It is trite that a resignation is a unilateral act by an employee that does not require the employer’s acceptance. The employment contract usually makes provision for notice periods that an employee must work subsequent to him resigning. If a contract of employment does not make provision for the notice period that must be worked, an employee must still, by operation of law, work a notice period in terms of Section 37 of the Basic Conditions of Employment Act. An employee’s notice period may, however, be waived by the employer, but should the employer not waive this, the employee must still work his notice period.


What happens when an employee acted in a way that warrants dismissal but resigns “with immediate effect” in an attempt to evade disciplinary measures being taken against him? Previously, our labour courts have had conflicting views regarding the employer’s right to institute disciplinary measures against an employee who resigned “with immediate effect”. In the 2017 Labour Court case of Mtati v KPMG Services, the Court held that when an employee resigns with immediate effect, the contract of employment is terminated, and the employer has no right to discipline such employee.


In the 2018 case of Mzotsho v Standard Bank of South Africa, the Labour Court held that if an employee resigns immediately after receiving a notice to attend a disciplinary hearing, the employee is contractually bound by his employment contract and must attend the disciplinary hearing. It is highly unlikely that an employee will voluntarily agree to attend a disciplinary hearing after his resignation. This issue was dealt with in the 2019 case of Naidoo v Standard Bank of SA and Another, where the Labour Court held that if an employee refuses to attend a disciplinary hearing by virtue of his resignation, the employer must approach a Court and obtain an order of Specific Performance compelling the employee to honour his contractual obligations, same of which is a very costly exercise.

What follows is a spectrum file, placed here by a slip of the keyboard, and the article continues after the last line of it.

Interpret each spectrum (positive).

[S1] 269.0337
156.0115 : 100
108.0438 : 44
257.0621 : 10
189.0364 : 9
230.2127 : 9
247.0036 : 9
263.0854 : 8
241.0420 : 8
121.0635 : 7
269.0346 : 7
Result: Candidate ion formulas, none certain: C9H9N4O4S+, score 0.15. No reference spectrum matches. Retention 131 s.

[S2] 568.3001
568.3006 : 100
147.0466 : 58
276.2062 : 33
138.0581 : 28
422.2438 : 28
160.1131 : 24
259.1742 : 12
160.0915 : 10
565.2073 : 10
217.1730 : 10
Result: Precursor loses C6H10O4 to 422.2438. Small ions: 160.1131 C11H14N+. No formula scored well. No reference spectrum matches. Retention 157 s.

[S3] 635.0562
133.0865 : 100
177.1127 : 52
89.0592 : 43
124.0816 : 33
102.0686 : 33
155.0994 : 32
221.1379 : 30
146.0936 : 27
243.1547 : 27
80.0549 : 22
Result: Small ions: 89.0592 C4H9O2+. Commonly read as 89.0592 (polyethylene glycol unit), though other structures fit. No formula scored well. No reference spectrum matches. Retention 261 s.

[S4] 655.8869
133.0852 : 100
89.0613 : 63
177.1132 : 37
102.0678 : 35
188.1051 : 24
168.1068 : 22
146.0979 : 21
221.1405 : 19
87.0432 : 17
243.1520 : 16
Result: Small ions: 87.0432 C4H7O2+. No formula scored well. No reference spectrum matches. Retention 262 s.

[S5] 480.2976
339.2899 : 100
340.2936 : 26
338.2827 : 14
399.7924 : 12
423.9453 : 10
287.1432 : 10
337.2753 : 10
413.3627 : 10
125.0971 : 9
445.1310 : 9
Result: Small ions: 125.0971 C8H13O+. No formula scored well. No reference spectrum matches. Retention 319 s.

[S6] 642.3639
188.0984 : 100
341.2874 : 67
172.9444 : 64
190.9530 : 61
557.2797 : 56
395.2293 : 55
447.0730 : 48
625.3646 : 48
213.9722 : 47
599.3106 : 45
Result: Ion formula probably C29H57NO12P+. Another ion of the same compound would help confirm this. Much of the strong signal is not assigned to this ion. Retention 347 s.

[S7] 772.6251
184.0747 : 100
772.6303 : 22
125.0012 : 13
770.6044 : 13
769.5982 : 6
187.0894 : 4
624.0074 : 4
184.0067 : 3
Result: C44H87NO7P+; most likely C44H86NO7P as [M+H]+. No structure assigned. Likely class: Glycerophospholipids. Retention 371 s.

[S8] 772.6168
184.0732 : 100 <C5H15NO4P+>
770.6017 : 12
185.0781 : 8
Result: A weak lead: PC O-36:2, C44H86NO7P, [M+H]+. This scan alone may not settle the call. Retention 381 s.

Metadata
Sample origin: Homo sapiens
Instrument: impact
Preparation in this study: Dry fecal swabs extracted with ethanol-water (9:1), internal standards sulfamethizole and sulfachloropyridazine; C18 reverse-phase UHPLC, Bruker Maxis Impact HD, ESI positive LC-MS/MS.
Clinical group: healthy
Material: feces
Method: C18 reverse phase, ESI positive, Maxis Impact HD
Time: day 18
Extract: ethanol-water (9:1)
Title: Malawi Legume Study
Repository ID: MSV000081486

On 10 December 2020, the Labour Appeal Court handed down a ground-breaking judgment in the case of Standard Bank of South Africa Limited v Chiloane in which the issue of resignation to avoid disciplinary measures seem to have been settled. The Court held that resignation with “immediate effect” does not validly terminate the contract of employment and will only be terminated if the employer accepts the resignation and waives the notice periods. If the employer chooses not to waive the notice period, the employee remains contractually bound, and his employment contract only terminates after the notice period. The Court also found that it is not necessary for the employer to approach the courts for an order of specific performance, and should the employee refuse to attend the disciplinary hearing, the hearing may proceed in his absence, and upon being found guilty, he may still be dismissed.


Employees can thus no longer resign with immediate effect to avoid disciplinary actions. An employee’s resignation with immediate effect is therefore only valid if the employer accepts the resignation and waives the notice period.


Article by: Etienne Fourie

Dispute Resolution Official – East London